WiP: The Informal Post-Socialist Economy. Tbilisi, Georgia, May 1 – Abel Polese

CRRC, American Councils and ARISC are proud to present the 12th talk of the Works-in-Progress Series for the Spring 2013 Season!

Abel Polese, Tallinn University

“The Informal Post-Socialist Economy”
Wednesday, May 1, 2013 at 6:15pm

ISET/CRRC Georgia, Zandukeli St. 16, Tbilisi, GEORGIA 

Abstract: The main goal of the research is to demonstrate the significance and dynamics of informal economic practices in post-socialist spaces, not only as survival strategies but also as phenomena that persist and outlive economic transition. It does so by comparing case studies from different categories of people in a wide range of post-socialist realities.Most accounts of informality, from a variety of scholarly traditions, are based on exclusive explorations of ‘losers of transitions’, assuming that this is a phenomenon restricted to lower-income segments of society and adding to the literature on ‘survival strategies’. Such accounts often meet and merge with the vast literature on corruption to either see informal economic practices as an evil to eradicate, or alternatively, in an effort to advocate the existence of several contextual moralities, they tend to adopt a double standard: whilst justifying the survival strategy adopted by the ‘losers of transition’, who need informal transactions tosurvive, they condemn similar actions performed by ‘winners of transitions’, who use them to accumulate wealth and influence, sometimes on an unimaginable scale.Our findings challenge the view that informal economic practices relate solely to poverty/economic status. Whilst the way informal practices are performed, produced and maintained may depend on the economic status of a country, they also reflect phenomena that cannot be grasped through an exclusively economic or rational actor/individualist approach. In this respect we argue, and our case studies demonstrate, that informal practices are also expressive of sociality embedded in a given context and alternative ways of engaging with the production of the political by strata of the population that may be excluded from core political processes. Such practices could express a desire to participate in economic processes but also to make up for the lack of attention a state has devoted to social issues and self-realisation of its citizens.A key innovative feature of the project book is the use of ‘composite informants’ throughout the whole volume. The informant for each chapter has been constructed from the material collected during years of fieldwork from many informants. Alternatively, it is a real informant that the author has deemed representative of a category and the comparison with other peopleor similar categories will be presented in a way that is more immediate, vivid and compelling than in traditional ethnographic accounts.Abel POLESE (PhD – ULB, MA – College of Europe, BA Naples) is senior research fellow at the Institute of Governance of Tallinn University and guest professor at the Corvinus University of Budapest. Prior to this endorsement he has been research fellow in the University of Edinburgh (2008-2011), Dresden (2006-2008) and Odessa (2003-2006). He has published extensively on social protests in Eastern Europe and the former USSR and is currently researching the links between the so-called Colour Revolutions and the Arab Spring. He is co-editor in chief of Studies of Transition States and Societies, a journal focusing on former USSR spaces and indexed in SCOPUS. His most recent publications include: Informal Economies in Post-Socialist Spaces: Actors and Dynamics (London and New York: Routledge, 2013, with J. Morris); The Colour Revolutions in the Former Soviet Union: Successes and Failures, London and New York: Routledge, 2010 (with D. Ó Beacháin)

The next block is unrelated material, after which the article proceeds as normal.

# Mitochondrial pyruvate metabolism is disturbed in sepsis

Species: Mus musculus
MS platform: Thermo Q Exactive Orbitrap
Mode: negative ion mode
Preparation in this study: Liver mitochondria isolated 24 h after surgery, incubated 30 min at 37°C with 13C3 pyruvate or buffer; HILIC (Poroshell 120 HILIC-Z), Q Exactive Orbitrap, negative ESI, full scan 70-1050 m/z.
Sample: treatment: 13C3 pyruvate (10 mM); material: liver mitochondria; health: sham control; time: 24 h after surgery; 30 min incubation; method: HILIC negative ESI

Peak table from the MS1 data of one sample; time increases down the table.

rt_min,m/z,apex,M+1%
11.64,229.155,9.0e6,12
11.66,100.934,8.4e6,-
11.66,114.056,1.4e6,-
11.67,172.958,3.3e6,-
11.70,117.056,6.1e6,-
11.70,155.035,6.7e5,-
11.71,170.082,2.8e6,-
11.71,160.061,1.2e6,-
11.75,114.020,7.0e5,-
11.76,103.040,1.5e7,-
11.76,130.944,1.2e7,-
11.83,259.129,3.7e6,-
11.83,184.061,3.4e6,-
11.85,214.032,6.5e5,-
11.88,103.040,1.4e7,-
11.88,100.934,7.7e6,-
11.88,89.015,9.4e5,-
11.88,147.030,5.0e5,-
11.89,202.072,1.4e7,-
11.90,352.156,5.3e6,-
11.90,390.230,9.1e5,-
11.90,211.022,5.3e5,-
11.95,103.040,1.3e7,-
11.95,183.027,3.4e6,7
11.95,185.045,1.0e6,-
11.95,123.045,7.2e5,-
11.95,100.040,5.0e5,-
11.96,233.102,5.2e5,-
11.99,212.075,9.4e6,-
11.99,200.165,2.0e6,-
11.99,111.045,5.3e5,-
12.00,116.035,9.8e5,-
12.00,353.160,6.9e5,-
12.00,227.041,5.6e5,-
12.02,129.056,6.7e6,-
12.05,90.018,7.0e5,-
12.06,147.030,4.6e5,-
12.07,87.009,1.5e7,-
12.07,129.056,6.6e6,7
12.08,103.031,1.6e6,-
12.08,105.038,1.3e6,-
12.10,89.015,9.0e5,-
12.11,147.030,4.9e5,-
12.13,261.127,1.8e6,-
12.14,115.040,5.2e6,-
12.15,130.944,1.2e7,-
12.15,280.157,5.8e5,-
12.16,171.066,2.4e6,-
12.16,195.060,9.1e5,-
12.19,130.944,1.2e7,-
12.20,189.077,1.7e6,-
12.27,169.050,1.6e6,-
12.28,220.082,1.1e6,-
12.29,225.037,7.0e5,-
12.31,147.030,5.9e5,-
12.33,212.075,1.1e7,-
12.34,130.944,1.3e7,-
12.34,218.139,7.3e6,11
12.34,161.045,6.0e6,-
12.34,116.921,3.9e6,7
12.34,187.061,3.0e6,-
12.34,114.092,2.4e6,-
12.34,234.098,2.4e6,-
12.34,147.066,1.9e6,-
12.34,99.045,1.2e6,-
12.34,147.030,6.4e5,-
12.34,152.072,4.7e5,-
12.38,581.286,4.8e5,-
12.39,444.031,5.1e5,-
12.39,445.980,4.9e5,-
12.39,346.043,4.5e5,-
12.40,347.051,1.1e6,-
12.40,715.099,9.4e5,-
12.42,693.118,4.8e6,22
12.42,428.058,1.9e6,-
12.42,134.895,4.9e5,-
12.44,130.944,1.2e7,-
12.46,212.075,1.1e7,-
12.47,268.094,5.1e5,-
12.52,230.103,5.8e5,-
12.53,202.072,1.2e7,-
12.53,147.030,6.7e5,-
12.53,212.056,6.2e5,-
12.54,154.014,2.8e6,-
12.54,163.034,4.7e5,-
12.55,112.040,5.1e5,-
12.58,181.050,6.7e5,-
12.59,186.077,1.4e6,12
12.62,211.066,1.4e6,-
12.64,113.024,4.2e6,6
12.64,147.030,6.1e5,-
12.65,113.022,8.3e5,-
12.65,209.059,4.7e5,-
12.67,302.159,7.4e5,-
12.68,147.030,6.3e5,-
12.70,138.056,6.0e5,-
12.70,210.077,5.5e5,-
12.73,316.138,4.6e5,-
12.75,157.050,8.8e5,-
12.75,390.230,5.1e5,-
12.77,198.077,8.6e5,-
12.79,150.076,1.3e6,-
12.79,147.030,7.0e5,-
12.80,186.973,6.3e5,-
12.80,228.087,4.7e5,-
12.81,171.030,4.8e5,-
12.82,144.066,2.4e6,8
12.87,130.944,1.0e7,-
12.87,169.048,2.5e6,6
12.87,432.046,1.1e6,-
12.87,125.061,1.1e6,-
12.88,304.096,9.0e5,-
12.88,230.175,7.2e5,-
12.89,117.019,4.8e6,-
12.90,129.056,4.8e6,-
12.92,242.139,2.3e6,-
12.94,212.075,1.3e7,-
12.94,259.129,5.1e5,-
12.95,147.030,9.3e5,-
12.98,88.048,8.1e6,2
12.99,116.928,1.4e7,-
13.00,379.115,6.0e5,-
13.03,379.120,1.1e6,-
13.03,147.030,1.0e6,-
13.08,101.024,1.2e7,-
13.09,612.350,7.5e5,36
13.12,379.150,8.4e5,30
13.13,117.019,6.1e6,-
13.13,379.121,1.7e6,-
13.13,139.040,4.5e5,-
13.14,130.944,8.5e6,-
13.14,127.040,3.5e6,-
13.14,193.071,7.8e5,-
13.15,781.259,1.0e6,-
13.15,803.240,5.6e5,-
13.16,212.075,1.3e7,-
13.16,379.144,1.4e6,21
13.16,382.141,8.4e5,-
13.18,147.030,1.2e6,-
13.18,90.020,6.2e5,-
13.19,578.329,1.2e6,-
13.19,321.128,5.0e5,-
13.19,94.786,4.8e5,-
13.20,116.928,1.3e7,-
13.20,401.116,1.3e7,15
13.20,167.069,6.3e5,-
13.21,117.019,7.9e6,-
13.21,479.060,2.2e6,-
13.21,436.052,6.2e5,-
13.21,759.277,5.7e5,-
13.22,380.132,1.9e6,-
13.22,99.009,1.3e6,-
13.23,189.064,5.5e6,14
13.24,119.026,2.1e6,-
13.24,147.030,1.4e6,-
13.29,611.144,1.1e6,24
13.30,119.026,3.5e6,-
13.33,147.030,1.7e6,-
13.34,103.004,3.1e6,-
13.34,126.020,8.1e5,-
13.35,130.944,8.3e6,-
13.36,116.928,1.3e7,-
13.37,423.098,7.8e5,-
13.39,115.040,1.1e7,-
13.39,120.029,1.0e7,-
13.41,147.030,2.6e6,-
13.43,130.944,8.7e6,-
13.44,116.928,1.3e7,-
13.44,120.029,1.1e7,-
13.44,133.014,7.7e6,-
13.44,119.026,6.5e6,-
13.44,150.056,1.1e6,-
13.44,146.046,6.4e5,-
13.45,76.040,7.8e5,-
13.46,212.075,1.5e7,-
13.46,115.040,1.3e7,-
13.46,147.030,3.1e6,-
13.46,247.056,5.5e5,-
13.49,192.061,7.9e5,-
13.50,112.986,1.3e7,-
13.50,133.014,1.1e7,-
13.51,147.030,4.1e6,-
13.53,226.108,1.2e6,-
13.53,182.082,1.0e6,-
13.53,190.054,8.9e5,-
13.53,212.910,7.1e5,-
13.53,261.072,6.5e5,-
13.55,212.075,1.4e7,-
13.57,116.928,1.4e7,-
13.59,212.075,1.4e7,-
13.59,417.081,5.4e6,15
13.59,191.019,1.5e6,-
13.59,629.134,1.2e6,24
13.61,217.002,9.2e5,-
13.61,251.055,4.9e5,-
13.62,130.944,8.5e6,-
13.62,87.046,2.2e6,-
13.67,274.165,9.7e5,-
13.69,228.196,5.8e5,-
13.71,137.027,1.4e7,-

W-i-P is an ongoing academic discussion series based in Tbilisi, Georgia, that takes place at the International School of Economics (ISET) building (16 Zandukeli Street). It is co-organized by the Caucasus Research Resource Centers (CRRC), the American Councils for International Education: ACTR/ACCELS, and the American Research Institute of the South Caucasus (ARISC). All of the talks are free and open to the public.The purpose of the W-i-P series is to provide support and productive criticism to those researching and developing academic projects pertaining the Caucasus region.Would you like to present at one of the W-i-P sessions? Send an e-mail to natia@crrccenters.org.